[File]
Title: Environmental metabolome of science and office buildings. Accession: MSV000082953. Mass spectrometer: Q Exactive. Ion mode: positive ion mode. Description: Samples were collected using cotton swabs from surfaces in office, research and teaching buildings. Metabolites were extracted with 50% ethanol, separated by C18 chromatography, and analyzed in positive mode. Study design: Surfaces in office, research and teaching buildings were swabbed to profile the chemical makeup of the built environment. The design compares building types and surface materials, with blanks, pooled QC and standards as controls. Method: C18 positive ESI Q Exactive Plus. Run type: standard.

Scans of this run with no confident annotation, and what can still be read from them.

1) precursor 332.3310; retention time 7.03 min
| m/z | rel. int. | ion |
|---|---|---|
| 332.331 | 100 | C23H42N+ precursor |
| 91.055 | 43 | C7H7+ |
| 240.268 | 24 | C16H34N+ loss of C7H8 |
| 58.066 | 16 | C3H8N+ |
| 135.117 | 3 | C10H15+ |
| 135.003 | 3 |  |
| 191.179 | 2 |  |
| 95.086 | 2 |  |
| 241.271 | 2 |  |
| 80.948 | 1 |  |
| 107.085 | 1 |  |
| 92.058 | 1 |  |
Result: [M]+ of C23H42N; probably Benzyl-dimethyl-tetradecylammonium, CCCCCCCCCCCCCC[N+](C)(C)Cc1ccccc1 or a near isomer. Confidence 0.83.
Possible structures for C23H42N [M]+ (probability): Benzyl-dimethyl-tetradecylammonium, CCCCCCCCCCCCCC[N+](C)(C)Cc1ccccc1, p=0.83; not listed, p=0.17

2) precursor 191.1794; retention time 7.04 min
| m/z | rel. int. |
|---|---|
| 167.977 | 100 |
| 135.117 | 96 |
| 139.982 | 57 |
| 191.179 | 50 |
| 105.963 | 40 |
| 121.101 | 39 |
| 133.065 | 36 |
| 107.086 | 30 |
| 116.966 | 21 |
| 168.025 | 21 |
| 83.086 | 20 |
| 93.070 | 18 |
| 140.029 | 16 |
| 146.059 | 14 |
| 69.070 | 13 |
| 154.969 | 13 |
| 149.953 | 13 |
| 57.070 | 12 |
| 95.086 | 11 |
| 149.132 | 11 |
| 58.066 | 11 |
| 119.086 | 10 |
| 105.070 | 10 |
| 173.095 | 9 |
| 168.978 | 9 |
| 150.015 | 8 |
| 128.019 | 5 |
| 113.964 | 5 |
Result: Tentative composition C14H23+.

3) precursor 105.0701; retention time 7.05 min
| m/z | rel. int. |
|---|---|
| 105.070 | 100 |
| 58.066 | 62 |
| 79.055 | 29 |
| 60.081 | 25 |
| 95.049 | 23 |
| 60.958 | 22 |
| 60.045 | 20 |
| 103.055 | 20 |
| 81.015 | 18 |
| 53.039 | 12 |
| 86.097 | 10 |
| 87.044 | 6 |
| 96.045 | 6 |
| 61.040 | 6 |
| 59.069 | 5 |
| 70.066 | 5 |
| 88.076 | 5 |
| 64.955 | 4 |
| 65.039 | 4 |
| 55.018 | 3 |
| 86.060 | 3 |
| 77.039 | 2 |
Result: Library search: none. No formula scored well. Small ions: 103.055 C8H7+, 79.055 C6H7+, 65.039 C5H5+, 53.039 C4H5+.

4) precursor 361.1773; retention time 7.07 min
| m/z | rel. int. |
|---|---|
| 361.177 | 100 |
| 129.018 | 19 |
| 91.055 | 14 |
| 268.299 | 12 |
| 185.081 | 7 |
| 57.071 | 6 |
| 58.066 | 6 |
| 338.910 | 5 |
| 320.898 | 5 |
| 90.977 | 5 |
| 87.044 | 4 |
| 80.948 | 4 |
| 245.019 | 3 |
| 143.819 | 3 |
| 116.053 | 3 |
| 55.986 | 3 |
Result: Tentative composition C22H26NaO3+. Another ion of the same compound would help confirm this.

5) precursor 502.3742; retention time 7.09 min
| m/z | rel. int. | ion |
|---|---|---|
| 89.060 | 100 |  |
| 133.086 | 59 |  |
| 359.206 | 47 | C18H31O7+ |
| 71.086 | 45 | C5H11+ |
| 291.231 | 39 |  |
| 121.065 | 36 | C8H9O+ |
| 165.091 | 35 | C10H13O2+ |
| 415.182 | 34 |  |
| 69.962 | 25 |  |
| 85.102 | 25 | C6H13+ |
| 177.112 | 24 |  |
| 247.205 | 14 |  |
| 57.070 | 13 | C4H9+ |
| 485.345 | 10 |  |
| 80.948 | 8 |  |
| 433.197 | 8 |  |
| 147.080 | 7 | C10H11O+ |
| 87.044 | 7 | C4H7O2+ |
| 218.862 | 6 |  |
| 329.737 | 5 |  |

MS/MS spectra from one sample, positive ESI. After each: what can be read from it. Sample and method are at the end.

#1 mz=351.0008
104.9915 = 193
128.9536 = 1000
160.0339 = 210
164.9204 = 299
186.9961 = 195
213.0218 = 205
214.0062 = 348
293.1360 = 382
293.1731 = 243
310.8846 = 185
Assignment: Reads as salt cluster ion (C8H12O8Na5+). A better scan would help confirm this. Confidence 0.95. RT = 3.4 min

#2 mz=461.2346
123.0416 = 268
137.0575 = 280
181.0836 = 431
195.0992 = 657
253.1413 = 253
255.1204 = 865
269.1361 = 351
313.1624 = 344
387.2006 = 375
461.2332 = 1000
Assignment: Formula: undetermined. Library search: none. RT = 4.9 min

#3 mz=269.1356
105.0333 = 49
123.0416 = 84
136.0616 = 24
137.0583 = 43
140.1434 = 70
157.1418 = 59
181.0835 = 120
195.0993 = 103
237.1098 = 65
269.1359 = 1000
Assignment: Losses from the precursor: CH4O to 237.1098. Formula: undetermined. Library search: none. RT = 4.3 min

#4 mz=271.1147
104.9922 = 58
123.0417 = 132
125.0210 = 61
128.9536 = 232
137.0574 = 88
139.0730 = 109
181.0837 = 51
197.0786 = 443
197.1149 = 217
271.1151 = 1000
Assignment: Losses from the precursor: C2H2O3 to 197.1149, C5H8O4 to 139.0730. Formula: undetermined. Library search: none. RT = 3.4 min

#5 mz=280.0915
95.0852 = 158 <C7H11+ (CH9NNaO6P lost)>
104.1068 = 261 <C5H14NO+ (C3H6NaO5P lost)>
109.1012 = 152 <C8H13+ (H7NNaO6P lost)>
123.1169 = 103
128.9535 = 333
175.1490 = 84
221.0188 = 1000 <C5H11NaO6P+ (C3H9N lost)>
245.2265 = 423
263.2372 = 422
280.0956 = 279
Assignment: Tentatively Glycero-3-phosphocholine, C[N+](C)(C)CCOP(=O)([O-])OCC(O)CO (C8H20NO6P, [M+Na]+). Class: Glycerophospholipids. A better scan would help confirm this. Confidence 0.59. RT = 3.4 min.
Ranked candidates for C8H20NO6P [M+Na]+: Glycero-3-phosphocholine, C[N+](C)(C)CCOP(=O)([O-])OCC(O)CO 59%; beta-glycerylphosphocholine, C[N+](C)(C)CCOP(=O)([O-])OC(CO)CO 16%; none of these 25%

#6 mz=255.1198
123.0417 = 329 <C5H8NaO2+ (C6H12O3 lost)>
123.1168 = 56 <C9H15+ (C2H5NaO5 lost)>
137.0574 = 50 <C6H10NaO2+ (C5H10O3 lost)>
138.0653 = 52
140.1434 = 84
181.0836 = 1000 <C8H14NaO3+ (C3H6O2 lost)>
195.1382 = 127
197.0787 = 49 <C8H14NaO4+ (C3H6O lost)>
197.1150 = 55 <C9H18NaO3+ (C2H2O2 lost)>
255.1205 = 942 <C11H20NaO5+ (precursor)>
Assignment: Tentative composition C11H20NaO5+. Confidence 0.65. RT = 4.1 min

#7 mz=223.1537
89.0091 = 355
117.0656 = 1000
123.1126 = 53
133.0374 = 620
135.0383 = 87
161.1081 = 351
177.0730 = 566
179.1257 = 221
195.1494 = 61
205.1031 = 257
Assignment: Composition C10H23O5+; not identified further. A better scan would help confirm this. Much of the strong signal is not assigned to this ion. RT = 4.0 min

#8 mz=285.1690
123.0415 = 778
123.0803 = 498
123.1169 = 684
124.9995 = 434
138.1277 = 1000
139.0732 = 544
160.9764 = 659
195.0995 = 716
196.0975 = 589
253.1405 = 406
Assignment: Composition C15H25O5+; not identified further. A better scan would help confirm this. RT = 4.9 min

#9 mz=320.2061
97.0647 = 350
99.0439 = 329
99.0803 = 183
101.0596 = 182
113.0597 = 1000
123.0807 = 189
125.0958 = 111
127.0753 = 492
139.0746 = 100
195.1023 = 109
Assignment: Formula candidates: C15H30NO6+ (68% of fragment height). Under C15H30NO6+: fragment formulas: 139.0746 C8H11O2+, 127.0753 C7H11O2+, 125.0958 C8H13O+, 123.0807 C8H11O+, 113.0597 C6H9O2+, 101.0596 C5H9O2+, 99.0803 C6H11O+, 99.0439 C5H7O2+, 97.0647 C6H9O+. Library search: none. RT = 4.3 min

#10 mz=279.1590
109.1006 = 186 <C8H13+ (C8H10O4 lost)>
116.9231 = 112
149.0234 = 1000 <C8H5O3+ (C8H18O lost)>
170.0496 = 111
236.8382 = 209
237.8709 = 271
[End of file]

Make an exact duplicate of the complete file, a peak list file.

Title: Environmental metabolome of science and office buildings. Accession: MSV000082953. Mass spectrometer: Q Exactive. Ion mode: positive ion mode. Description: Samples were collected using cotton swabs from surfaces in office, research and teaching buildings. Metabolites were extracted with 50% ethanol, separated by C18 chromatography, and analyzed in positive mode. Study design: Surfaces in office, research and teaching buildings were swabbed to profile the chemical makeup of the built environment. The design compares building types and surface materials, with blanks, pooled QC and standards as controls. Method: C18 positive ESI Q Exactive Plus. Run type: standard.

Scans of this run with no confident annotation, and what can still be read from them.

1) precursor 332.3310; retention time 7.03 min
| m/z | rel. int. | ion |
|---|---|---|
| 332.331 | 100 | C23H42N+ precursor |
| 91.055 | 43 | C7H7+ |
| 240.268 | 24 | C16H34N+ loss of C7H8 |
| 58.066 | 16 | C3H8N+ |
| 135.117 | 3 | C10H15+ |
| 135.003 | 3 |  |
| 191.179 | 2 |  |
| 95.086 | 2 |  |
| 241.271 | 2 |  |
| 80.948 | 1 |  |
| 107.085 | 1 |  |
| 92.058 | 1 |  |
Result: [M]+ of C23H42N; probably Benzyl-dimethyl-tetradecylammonium, CCCCCCCCCCCCCC[N+](C)(C)Cc1ccccc1 or a near isomer. Confidence 0.83.
Possible structures for C23H42N [M]+ (probability): Benzyl-dimethyl-tetradecylammonium, CCCCCCCCCCCCCC[N+](C)(C)Cc1ccccc1, p=0.83; not listed, p=0.17

2) precursor 191.1794; retention time 7.04 min
| m/z | rel. int. |
|---|---|
| 167.977 | 100 |
| 135.117 | 96 |
| 139.982 | 57 |
| 191.179 | 50 |
| 105.963 | 40 |
| 121.101 | 39 |
| 133.065 | 36 |
| 107.086 | 30 |
| 116.966 | 21 |
| 168.025 | 21 |
| 83.086 | 20 |
| 93.070 | 18 |
| 140.029 | 16 |
| 146.059 | 14 |
| 69.070 | 13 |
| 154.969 | 13 |
| 149.953 | 13 |
| 57.070 | 12 |
| 95.086 | 11 |
| 149.132 | 11 |
| 58.066 | 11 |
| 119.086 | 10 |
| 105.070 | 10 |
| 173.095 | 9 |
| 168.978 | 9 |
| 150.015 | 8 |
| 128.019 | 5 |
| 113.964 | 5 |
Result: Tentative composition C14H23+.

3) precursor 105.0701; retention time 7.05 min
| m/z | rel. int. |
|---|---|
| 105.070 | 100 |
| 58.066 | 62 |
| 79.055 | 29 |
| 60.081 | 25 |
| 95.049 | 23 |
| 60.958 | 22 |
| 60.045 | 20 |
| 103.055 | 20 |
| 81.015 | 18 |
| 53.039 | 12 |
| 86.097 | 10 |
| 87.044 | 6 |
| 96.045 | 6 |
| 61.040 | 6 |
| 59.069 | 5 |
| 70.066 | 5 |
| 88.076 | 5 |
| 64.955 | 4 |
| 65.039 | 4 |
| 55.018 | 3 |
| 86.060 | 3 |
| 77.039 | 2 |
Result: Library search: none. No formula scored well. Small ions: 103.055 C8H7+, 79.055 C6H7+, 65.039 C5H5+, 53.039 C4H5+.

4) precursor 361.1773; retention time 7.07 min
| m/z | rel. int. |
|---|---|
| 361.177 | 100 |
| 129.018 | 19 |
| 91.055 | 14 |
| 268.299 | 12 |
| 185.081 | 7 |
| 57.071 | 6 |
| 58.066 | 6 |
| 338.910 | 5 |
| 320.898 | 5 |
| 90.977 | 5 |
| 87.044 | 4 |
| 80.948 | 4 |
| 245.019 | 3 |
| 143.819 | 3 |
| 116.053 | 3 |
| 55.986 | 3 |
Result: Tentative composition C22H26NaO3+. Another ion of the same compound would help confirm this.

5) precursor 502.3742; retention time 7.09 min
| m/z | rel. int. | ion |
|---|---|---|
| 89.060 | 100 |  |
| 133.086 | 59 |  |
| 359.206 | 47 | C18H31O7+ |
| 71.086 | 45 | C5H11+ |
| 291.231 | 39 |  |
| 121.065 | 36 | C8H9O+ |
| 165.091 | 35 | C10H13O2+ |
| 415.182 | 34 |  |
| 69.962 | 25 |  |
| 85.102 | 25 | C6H13+ |
| 177.112 | 24 |  |
| 247.205 | 14 |  |
| 57.070 | 13 | C4H9+ |
| 485.345 | 10 |  |
| 80.948 | 8 |  |
| 433.197 | 8 |  |
| 147.080 | 7 | C10H11O+ |
| 87.044 | 7 | C4H7O2+ |
| 218.862 | 6 |  |
| 329.737 | 5 |  |

MS/MS spectra from one sample, positive ESI. After each: what can be read from it. Sample and method are at the end.

#1 mz=351.0008
104.9915 = 193
128.9536 = 1000
160.0339 = 210
164.9204 = 299
186.9961 = 195
213.0218 = 205
214.0062 = 348
293.1360 = 382
293.1731 = 243
310.8846 = 185
Assignment: Reads as salt cluster ion (C8H12O8Na5+). A better scan would help confirm this. Confidence 0.95. RT = 3.4 min

#2 mz=461.2346
123.0416 = 268
137.0575 = 280
181.0836 = 431
195.0992 = 657
253.1413 = 253
255.1204 = 865
269.1361 = 351
313.1624 = 344
387.2006 = 375
461.2332 = 1000
Assignment: Formula: undetermined. Library search: none. RT = 4.9 min

#3 mz=269.1356
105.0333 = 49
123.0416 = 84
136.0616 = 24
137.0583 = 43
140.1434 = 70
157.1418 = 59
181.0835 = 120
195.0993 = 103
237.1098 = 65
269.1359 = 1000
Assignment: Losses from the precursor: CH4O to 237.1098. Formula: undetermined. Library search: none. RT = 4.3 min

#4 mz=271.1147
104.9922 = 58
123.0417 = 132
125.0210 = 61
128.9536 = 232
137.0574 = 88
139.0730 = 109
181.0837 = 51
197.0786 = 443
197.1149 = 217
271.1151 = 1000
Assignment: Losses from the precursor: C2H2O3 to 197.1149, C5H8O4 to 139.0730. Formula: undetermined. Library search: none. RT = 3.4 min

#5 mz=280.0915
95.0852 = 158 <C7H11+ (CH9NNaO6P lost)>
104.1068 = 261 <C5H14NO+ (C3H6NaO5P lost)>
109.1012 = 152 <C8H13+ (H7NNaO6P lost)>
123.1169 = 103
128.9535 = 333
175.1490 = 84
221.0188 = 1000 <C5H11NaO6P+ (C3H9N lost)>
245.2265 = 423
263.2372 = 422
280.0956 = 279
Assignment: Tentatively Glycero-3-phosphocholine, C[N+](C)(C)CCOP(=O)([O-])OCC(O)CO (C8H20NO6P, [M+Na]+). Class: Glycerophospholipids. A better scan would help confirm this. Confidence 0.59. RT = 3.4 min.
Ranked candidates for C8H20NO6P [M+Na]+: Glycero-3-phosphocholine, C[N+](C)(C)CCOP(=O)([O-])OCC(O)CO 59%; beta-glycerylphosphocholine, C[N+](C)(C)CCOP(=O)([O-])OC(CO)CO 16%; none of these 25%

#6 mz=255.1198
123.0417 = 329 <C5H8NaO2+ (C6H12O3 lost)>
123.1168 = 56 <C9H15+ (C2H5NaO5 lost)>
137.0574 = 50 <C6H10NaO2+ (C5H10O3 lost)>
138.0653 = 52
140.1434 = 84
181.0836 = 1000 <C8H14NaO3+ (C3H6O2 lost)>
195.1382 = 127
197.0787 = 49 <C8H14NaO4+ (C3H6O lost)>
197.1150 = 55 <C9H18NaO3+ (C2H2O2 lost)>
255.1205 = 942 <C11H20NaO5+ (precursor)>
Assignment: Tentative composition C11H20NaO5+. Confidence 0.65. RT = 4.1 min

#7 mz=223.1537
89.0091 = 355
117.0656 = 1000
123.1126 = 53
133.0374 = 620
135.0383 = 87
161.1081 = 351
177.0730 = 566
179.1257 = 221
195.1494 = 61
205.1031 = 257
Assignment: Composition C10H23O5+; not identified further. A better scan would help confirm this. Much of the strong signal is not assigned to this ion. RT = 4.0 min

#8 mz=285.1690
123.0415 = 778
123.0803 = 498
123.1169 = 684
124.9995 = 434
138.1277 = 1000
139.0732 = 544
160.9764 = 659
195.0995 = 716
196.0975 = 589
253.1405 = 406
Assignment: Composition C15H25O5+; not identified further. A better scan would help confirm this. RT = 4.9 min

#9 mz=320.2061
97.0647 = 350
99.0439 = 329
99.0803 = 183
101.0596 = 182
113.0597 = 1000
123.0807 = 189
125.0958 = 111
127.0753 = 492
139.0746 = 100
195.1023 = 109
Assignment: Formula candidates: C15H30NO6+ (68% of fragment height). Under C15H30NO6+: fragment formulas: 139.0746 C8H11O2+, 127.0753 C7H11O2+, 125.0958 C8H13O+, 123.0807 C8H11O+, 113.0597 C6H9O2+, 101.0596 C5H9O2+, 99.0803 C6H11O+, 99.0439 C5H7O2+, 97.0647 C6H9O+. Library search: none. RT = 4.3 min

#10 mz=279.1590
109.1006 = 186 <C8H13+ (C8H10O4 lost)>
116.9231 = 112
149.0234 = 1000 <C8H5O3+ (C8H18O lost)>
170.0496 = 111
236.8382 = 209
237.8709 = 271